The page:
When Doug Lindberg and Dan Schwarz first met, it wasn’t at a professional conference or a meeting. They met in the virtual private community for recipients of the Up-to-Date International Grant Subscription Progam on GHDonline.org, our platform of communities where global health implementers discuss a wide range of issues.
Doug is medical director of the TEAM hospital in Dadeldhura, Nepal. TEAM hospital is run by Human Development and Community Services (HDCS), a Nepali nonprofit organization working in health care, education, and community development. Dan is executive director at Nyaya Health, a nonprofit that operates a hospital and mobile medical care services in Achham, a large district nearby Dadeldhura.
Nepal is among the poorest and least developed countries in the world, with almost one-quarter of its population living below the poverty line. In Nepal, one out of every 100 children born will not survive until their fifth birthday, and less than one in five expecting women will give birth with the help of a skilled birth attendant. (CIA The World Factbook; WHO Global Health Observatory)
Nyaya’s Bayalpata Hospital serves as the major referral centre for Achham and its surrounding two districts, and operates as a private-public partnership with the Nepalese Ministry of Health. According to Dan, TEAM hospital is the closest surgical facility to Bayalpata hospital in the ‘Far West’ of Nepal. But it is still a drive of more than six hours through mountain roads that frequently wash out with floods and landslides. Prior to their online meeting, Dan remembers, “we would refer patients to TEAM but had no regular communication between our staff members.” Now, instead of sending their patients off into an abyss of no follow-up through the mountains, Dan’s and Doug’s teams of physicians are able to communicate transfer and follow-up notes in a matter of minutes. Indeed, Dan recalls several examples where Nyaya’s team was able to tell Doug’s team about a patient in critical need of surgery, notifying them almost six hours before the patient arrived which previously was not possible.
Since first making the connection on GHDonline.org, their team members have built a strong relationship, from visiting each others’ facilities to discussing clinical and administrative issues. This new open line of communications has already enabled Doug and Dan to come up with strategies for addressing issues such as staff recruitment and retention, which are continuing challenges in the region. More recently, they have shared experiences in planning for new surgical facilities at their respective hospitals. “In such a remote area, having the ability to collaborate on projects is quite useful,” comments Doug.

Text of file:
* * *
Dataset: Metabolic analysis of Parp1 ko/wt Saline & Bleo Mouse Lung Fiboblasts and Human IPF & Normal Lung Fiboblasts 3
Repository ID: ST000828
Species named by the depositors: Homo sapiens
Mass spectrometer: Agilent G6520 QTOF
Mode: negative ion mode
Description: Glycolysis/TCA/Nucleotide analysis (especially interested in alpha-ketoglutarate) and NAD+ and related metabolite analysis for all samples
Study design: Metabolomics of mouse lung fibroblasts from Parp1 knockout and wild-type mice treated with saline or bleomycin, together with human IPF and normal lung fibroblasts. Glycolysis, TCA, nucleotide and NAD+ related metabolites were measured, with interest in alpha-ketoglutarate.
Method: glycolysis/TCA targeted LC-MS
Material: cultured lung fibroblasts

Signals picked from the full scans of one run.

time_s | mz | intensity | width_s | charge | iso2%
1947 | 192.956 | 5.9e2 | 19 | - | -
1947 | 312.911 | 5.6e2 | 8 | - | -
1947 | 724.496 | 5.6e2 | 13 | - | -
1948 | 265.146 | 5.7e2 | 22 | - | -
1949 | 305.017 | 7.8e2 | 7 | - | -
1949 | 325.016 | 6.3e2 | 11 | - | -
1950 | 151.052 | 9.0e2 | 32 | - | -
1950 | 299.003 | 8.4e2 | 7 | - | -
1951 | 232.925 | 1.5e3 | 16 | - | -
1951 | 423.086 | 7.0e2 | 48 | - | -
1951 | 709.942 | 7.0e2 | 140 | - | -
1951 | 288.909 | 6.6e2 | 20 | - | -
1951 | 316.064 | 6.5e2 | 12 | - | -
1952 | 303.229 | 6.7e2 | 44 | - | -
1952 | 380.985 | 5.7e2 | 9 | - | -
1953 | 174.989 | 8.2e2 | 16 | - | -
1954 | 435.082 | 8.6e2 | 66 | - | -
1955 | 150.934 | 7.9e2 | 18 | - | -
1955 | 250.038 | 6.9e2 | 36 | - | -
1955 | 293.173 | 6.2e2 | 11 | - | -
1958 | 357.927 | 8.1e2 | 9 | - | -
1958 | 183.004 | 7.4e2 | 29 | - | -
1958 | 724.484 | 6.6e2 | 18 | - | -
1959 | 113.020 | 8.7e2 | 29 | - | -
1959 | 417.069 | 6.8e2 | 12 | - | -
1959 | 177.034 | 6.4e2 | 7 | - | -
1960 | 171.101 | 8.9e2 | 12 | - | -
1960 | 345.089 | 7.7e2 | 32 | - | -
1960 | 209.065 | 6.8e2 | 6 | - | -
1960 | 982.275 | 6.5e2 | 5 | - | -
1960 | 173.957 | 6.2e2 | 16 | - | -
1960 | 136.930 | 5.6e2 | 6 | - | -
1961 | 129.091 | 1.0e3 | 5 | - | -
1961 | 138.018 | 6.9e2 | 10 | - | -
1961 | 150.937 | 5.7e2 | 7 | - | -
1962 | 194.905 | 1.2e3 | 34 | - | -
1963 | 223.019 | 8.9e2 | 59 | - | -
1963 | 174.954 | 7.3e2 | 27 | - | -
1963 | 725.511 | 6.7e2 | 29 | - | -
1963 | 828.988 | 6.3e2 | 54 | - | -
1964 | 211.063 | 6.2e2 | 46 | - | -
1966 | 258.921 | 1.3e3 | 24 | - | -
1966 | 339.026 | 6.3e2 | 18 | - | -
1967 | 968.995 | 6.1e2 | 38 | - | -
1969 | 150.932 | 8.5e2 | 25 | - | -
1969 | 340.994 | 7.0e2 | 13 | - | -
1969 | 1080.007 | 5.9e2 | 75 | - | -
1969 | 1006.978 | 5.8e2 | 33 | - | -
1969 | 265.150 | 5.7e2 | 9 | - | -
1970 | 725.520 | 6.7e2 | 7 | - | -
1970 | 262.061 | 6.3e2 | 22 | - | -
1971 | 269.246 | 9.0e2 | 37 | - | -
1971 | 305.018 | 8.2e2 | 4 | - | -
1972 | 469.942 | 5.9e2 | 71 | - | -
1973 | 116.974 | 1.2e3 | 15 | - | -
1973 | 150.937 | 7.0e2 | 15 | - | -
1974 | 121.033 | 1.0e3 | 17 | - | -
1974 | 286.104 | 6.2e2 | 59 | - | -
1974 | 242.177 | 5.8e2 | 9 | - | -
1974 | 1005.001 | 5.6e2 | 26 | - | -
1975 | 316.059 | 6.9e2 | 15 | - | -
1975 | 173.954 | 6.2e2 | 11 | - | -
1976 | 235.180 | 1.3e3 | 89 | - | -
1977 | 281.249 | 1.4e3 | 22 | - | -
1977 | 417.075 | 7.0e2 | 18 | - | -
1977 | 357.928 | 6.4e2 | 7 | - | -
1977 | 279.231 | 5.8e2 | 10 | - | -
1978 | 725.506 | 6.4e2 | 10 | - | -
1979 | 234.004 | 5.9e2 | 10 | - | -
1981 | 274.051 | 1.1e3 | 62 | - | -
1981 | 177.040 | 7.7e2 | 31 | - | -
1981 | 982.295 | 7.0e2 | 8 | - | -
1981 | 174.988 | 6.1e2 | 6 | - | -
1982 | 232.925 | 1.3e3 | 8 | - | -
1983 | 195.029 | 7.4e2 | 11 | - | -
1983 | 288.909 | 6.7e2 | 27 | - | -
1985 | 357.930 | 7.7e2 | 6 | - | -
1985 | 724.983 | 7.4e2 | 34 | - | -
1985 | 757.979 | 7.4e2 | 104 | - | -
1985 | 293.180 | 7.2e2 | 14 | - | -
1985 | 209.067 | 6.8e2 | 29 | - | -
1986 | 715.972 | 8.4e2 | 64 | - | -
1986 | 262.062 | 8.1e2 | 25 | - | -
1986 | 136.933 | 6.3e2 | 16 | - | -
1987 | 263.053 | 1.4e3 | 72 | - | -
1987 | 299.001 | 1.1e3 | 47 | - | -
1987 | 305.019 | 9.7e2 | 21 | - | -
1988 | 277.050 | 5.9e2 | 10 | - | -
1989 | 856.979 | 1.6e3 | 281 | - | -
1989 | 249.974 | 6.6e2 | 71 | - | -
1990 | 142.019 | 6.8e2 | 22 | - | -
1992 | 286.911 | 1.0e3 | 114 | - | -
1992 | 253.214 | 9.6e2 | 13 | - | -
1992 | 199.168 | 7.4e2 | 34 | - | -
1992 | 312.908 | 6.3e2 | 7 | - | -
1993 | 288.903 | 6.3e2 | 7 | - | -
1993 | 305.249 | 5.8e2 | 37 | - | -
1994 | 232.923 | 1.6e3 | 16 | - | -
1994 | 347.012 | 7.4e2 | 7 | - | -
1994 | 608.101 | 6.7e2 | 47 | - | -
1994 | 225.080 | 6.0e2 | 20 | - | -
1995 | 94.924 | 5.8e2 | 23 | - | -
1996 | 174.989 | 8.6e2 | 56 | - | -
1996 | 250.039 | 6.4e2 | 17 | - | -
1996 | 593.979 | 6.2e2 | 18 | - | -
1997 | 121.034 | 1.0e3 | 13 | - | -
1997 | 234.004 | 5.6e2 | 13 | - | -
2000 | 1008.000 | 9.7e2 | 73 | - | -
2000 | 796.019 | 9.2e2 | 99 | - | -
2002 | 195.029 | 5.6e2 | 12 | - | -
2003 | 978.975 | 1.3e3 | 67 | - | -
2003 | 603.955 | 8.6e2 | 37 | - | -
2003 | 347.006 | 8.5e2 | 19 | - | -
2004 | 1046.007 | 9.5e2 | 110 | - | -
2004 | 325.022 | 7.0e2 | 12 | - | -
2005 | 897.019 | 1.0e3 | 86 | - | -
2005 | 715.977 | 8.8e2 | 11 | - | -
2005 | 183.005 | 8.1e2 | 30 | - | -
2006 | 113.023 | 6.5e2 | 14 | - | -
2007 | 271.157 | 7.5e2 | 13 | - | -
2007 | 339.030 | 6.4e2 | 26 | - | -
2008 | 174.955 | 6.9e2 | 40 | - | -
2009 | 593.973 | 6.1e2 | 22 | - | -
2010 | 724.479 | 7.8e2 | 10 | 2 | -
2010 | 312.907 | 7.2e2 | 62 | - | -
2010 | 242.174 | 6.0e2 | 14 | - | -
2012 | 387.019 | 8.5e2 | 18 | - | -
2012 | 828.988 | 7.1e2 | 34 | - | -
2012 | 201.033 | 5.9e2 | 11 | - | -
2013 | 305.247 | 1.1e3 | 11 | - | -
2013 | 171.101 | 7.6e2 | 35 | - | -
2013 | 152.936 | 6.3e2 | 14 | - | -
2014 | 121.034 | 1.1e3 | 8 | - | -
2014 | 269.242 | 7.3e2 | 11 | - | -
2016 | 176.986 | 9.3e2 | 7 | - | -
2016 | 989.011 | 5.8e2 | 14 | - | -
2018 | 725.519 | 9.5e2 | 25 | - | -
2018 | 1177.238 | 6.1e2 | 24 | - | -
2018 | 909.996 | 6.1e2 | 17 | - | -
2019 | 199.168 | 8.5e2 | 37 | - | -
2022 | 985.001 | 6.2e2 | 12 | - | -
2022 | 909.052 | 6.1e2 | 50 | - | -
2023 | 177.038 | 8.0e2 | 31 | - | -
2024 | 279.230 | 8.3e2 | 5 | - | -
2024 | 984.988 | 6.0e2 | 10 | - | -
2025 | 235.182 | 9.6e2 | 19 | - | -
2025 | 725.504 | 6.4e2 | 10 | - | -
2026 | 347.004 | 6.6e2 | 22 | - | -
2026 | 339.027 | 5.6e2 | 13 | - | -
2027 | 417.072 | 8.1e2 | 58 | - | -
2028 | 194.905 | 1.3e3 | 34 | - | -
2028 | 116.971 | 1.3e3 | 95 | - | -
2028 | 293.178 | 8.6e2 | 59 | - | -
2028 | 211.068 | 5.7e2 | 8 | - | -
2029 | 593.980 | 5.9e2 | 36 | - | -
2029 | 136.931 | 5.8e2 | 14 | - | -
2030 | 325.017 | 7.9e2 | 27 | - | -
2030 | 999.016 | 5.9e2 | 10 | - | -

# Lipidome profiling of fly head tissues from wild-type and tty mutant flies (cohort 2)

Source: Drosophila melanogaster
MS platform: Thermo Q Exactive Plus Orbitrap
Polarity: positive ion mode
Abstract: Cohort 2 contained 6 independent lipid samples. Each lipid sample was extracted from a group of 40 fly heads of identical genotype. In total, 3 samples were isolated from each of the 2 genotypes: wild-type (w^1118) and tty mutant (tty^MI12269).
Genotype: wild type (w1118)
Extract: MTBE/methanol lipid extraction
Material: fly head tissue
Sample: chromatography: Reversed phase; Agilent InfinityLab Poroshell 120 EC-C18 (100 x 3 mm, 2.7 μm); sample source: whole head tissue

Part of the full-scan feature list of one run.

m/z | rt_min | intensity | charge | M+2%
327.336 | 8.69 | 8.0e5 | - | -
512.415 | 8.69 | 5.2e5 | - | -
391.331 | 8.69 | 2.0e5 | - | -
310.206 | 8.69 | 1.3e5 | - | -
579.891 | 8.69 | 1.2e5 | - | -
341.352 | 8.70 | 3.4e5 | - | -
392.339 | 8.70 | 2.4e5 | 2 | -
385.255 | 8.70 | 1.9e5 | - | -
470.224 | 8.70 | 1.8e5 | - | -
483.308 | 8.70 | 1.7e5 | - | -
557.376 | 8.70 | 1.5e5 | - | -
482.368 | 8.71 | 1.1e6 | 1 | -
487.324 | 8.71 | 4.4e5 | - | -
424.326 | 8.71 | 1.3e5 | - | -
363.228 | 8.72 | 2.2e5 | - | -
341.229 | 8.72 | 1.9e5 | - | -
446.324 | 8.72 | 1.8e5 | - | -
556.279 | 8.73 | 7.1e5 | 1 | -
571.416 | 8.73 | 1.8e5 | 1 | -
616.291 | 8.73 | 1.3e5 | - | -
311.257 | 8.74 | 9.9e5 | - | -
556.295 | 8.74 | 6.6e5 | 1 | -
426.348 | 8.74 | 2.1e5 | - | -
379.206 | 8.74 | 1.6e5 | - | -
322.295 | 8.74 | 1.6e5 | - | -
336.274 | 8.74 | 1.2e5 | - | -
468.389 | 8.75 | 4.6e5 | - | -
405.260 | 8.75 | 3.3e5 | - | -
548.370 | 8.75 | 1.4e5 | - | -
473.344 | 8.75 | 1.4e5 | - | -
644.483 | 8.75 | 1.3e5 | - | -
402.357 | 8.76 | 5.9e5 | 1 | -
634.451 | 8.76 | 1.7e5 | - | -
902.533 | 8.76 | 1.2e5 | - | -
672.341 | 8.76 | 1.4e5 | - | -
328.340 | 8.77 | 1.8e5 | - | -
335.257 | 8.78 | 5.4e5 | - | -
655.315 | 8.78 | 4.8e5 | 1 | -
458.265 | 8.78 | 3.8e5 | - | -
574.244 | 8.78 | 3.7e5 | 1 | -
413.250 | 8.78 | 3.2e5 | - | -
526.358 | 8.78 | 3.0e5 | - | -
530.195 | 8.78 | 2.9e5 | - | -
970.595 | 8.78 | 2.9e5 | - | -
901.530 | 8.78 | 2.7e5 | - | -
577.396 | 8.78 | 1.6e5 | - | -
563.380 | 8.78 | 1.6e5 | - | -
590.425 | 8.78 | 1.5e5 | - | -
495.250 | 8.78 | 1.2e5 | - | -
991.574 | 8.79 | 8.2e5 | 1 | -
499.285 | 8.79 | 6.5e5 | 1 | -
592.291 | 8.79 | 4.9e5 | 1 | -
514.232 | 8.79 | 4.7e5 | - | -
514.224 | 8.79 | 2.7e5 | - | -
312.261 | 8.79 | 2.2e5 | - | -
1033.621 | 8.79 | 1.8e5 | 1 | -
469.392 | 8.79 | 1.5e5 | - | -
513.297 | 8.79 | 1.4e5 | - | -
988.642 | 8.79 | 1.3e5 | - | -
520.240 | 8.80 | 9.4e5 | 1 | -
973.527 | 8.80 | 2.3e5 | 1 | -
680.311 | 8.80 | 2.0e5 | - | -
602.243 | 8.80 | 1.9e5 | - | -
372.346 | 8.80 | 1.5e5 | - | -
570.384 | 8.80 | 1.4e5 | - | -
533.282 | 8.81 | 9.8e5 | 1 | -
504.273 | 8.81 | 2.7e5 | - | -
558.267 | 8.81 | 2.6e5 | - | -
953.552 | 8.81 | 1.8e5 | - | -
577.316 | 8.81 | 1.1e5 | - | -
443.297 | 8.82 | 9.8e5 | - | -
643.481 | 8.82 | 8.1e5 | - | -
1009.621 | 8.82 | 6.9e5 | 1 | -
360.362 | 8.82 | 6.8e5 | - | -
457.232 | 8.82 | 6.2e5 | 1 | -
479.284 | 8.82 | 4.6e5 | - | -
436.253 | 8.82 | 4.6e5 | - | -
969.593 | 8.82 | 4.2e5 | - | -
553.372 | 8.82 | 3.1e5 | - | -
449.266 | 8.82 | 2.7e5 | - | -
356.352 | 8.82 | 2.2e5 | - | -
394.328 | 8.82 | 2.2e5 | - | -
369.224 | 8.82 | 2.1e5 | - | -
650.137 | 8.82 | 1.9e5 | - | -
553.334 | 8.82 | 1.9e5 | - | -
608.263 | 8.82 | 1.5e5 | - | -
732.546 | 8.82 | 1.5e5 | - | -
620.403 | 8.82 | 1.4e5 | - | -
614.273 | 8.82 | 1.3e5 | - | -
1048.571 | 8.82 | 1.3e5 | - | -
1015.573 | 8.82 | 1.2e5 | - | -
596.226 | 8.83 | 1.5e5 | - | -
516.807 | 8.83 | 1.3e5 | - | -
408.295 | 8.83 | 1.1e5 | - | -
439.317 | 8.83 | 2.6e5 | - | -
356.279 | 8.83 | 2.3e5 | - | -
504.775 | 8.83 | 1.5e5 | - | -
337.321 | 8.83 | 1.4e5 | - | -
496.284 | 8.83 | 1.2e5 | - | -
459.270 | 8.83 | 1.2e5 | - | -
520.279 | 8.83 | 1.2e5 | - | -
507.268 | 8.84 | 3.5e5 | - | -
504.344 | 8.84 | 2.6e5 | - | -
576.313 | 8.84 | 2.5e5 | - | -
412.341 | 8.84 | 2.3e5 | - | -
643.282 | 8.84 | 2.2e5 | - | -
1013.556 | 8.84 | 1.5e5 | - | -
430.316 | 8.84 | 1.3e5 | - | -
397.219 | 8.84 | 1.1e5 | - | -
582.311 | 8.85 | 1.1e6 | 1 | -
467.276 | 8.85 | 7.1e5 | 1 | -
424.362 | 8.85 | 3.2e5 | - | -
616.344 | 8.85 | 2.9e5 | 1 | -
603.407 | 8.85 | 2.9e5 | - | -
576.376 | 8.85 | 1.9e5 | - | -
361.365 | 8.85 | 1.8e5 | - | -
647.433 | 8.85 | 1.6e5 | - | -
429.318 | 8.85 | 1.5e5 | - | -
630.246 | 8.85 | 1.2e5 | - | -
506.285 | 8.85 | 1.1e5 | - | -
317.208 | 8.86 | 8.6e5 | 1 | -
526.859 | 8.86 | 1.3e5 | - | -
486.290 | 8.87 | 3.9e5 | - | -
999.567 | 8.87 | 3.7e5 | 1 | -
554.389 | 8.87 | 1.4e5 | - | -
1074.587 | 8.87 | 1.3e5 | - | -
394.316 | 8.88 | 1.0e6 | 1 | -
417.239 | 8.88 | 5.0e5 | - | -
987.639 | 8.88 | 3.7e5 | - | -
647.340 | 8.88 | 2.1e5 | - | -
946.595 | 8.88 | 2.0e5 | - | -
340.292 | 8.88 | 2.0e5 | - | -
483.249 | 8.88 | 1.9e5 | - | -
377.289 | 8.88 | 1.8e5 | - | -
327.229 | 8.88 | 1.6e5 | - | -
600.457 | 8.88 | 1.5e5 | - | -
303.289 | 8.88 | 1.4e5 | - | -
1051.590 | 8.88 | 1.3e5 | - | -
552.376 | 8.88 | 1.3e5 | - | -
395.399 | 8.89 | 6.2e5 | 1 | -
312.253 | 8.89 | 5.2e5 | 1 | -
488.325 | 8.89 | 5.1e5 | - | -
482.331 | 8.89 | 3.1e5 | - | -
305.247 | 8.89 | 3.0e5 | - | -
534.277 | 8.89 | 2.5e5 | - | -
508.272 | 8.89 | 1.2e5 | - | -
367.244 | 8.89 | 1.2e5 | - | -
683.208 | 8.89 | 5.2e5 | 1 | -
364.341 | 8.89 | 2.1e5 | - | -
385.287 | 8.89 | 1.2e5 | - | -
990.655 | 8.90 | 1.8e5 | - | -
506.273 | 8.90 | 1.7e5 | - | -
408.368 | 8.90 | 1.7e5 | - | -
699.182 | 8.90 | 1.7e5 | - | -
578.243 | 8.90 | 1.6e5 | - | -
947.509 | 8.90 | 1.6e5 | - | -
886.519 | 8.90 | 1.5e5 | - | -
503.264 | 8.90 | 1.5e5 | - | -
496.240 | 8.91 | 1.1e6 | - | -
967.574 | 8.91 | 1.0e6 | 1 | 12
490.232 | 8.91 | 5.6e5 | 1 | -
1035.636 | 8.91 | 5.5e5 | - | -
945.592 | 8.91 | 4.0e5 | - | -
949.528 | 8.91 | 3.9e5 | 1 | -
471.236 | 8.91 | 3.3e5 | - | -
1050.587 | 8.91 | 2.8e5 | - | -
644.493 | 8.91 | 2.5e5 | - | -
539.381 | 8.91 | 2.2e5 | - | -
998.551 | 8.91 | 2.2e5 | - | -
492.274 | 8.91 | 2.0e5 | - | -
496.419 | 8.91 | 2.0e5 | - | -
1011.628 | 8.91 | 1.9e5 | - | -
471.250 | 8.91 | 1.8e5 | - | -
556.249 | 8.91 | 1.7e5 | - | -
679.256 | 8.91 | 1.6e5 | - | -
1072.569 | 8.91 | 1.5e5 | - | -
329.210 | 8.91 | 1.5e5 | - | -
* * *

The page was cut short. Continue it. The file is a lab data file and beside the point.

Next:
Dan started working in health programs abroad and here in the U.S. almost ten years ago. Currently on academic leave from his M.D. at Brown University, he recently completed an MPH in health management and policy at Harvard School of Public Health, during which he also attended the Global Health Effectiveness Program. “GHDonline has been a fantastic tool for online communication and learning for thousands of people all over the world. In a region without good phone networks, electricity, or running water, and only slow satellite-based internet, we were able to start this collaborative relationship between two hospitals that has already profoundly affected patient care, and, in the long-term, will contribute to the development of a vastly improved health system in our region,” Dan says.
Several examples of such learning can be found in GHDonline communities. When they decided to expand the Bayalpata hospital to include some surgical services, the team at Nyaya Health consulted the Global Surgery & Anesthesia community at length and, later on, came back to the forum to receive pointed feedback on their newly created Surgical Implementation Protocol, which they have published open access. In their BMJ Open paper, Duncan Smith-Rohrberg Maru, one of Nyaya’s co-founder, Dan, and colleagues, write that the expanded services to be made available will include caesarean section, appendectomy, and surgical management of wounds and burns and of acute closed and open fractures to cite only a few.
Via the TB Infection Control community, Nyaya’s lab assistants gained a better understanding of how to appropriately wear N95s masks for their protection from tuberculosis. And in 2010, Nyaya’s team improved its laboratory space by removing all TB sputa examinations, which was found to be insufficiently ventilated, and also opened a new, TB-specific lab room in an adjacent building that uses a combination of hallway spacing, door-removal, and uni-directional fans for proper ventilation thanks to the information posted by community members. “While perhaps this is not an extremely fancy lab, we hope that these changes will significantly decrease our hospital’s morbidity and mortality from nosocomial infections. These changes were made for approximately $50 USD.”
Prior to making these changes, Dan recalls that he and the Medical Director of Nyaya Health consulted with other Nepali hospitals regarding their own efforts to prevent nosocomial infections. They found that similar issues existed throughout the region. “We decided that we needed to do better than our standards at the time, and sought out further expertise from international experts and the global community,” Dan notes. They found that expertise to be right at their fingertips, on GHDonline.org.